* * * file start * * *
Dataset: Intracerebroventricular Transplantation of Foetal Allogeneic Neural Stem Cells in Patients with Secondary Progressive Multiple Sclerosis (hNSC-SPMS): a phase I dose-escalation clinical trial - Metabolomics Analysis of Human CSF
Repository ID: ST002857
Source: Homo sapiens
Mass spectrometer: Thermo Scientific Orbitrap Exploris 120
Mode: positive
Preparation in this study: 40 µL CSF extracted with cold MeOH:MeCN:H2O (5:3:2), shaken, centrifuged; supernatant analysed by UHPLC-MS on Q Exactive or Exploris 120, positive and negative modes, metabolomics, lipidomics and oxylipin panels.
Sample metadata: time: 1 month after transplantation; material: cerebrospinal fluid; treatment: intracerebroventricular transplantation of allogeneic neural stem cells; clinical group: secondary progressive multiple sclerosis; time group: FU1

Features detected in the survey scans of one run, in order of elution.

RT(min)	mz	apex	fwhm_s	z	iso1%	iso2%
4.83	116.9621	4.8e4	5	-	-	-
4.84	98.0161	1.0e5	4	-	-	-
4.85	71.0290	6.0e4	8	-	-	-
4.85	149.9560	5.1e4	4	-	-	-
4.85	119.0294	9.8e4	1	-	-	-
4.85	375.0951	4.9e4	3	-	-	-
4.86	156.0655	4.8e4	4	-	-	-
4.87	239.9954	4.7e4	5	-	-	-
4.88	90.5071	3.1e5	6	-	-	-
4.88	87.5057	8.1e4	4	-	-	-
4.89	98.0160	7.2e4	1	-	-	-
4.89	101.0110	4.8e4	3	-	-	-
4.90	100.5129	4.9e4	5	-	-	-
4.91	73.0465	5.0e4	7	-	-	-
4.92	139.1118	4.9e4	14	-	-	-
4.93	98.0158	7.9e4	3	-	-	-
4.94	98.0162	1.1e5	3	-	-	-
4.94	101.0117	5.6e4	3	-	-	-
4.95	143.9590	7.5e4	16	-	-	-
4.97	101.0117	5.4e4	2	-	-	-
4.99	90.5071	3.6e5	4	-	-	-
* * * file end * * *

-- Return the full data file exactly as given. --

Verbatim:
Dataset: Intracerebroventricular Transplantation of Foetal Allogeneic Neural Stem Cells in Patients with Secondary Progressive Multiple Sclerosis (hNSC-SPMS): a phase I dose-escalation clinical trial - Metabolomics Analysis of Human CSF
Repository ID: ST002857
Source: Homo sapiens
Mass spectrometer: Thermo Scientific Orbitrap Exploris 120
Mode: positive
Preparation in this study: 40 µL CSF extracted with cold MeOH:MeCN:H2O (5:3:2), shaken, centrifuged; supernatant analysed by UHPLC-MS on Q Exactive or Exploris 120, positive and negative modes, metabolomics, lipidomics and oxylipin panels.
Sample metadata: time: 1 month after transplantation; material: cerebrospinal fluid; treatment: intracerebroventricular transplantation of allogeneic neural stem cells; clinical group: secondary progressive multiple sclerosis; time group: FU1

Features detected in the survey scans of one run, in order of elution.

RT(min)	mz	apex	fwhm_s	z	iso1%	iso2%
4.83	116.9621	4.8e4	5	-	-	-
4.84	98.0161	1.0e5	4	-	-	-
4.85	71.0290	6.0e4	8	-	-	-
4.85	149.9560	5.1e4	4	-	-	-
4.85	119.0294	9.8e4	1	-	-	-
4.85	375.0951	4.9e4	3	-	-	-
4.86	156.0655	4.8e4	4	-	-	-
4.87	239.9954	4.7e4	5	-	-	-
4.88	90.5071	3.1e5	6	-	-	-
4.88	87.5057	8.1e4	4	-	-	-
4.89	98.0160	7.2e4	1	-	-	-
4.89	101.0110	4.8e4	3	-	-	-
4.90	100.5129	4.9e4	5	-	-	-
4.91	73.0465	5.0e4	7	-	-	-
4.92	139.1118	4.9e4	14	-	-	-
4.93	98.0158	7.9e4	3	-	-	-
4.94	98.0162	1.1e5	3	-	-	-
4.94	101.0117	5.6e4	3	-	-	-
4.95	143.9590	7.5e4	16	-	-	-
4.97	101.0117	5.4e4	2	-	-	-
4.99	90.5071	3.6e5	4	-	-	-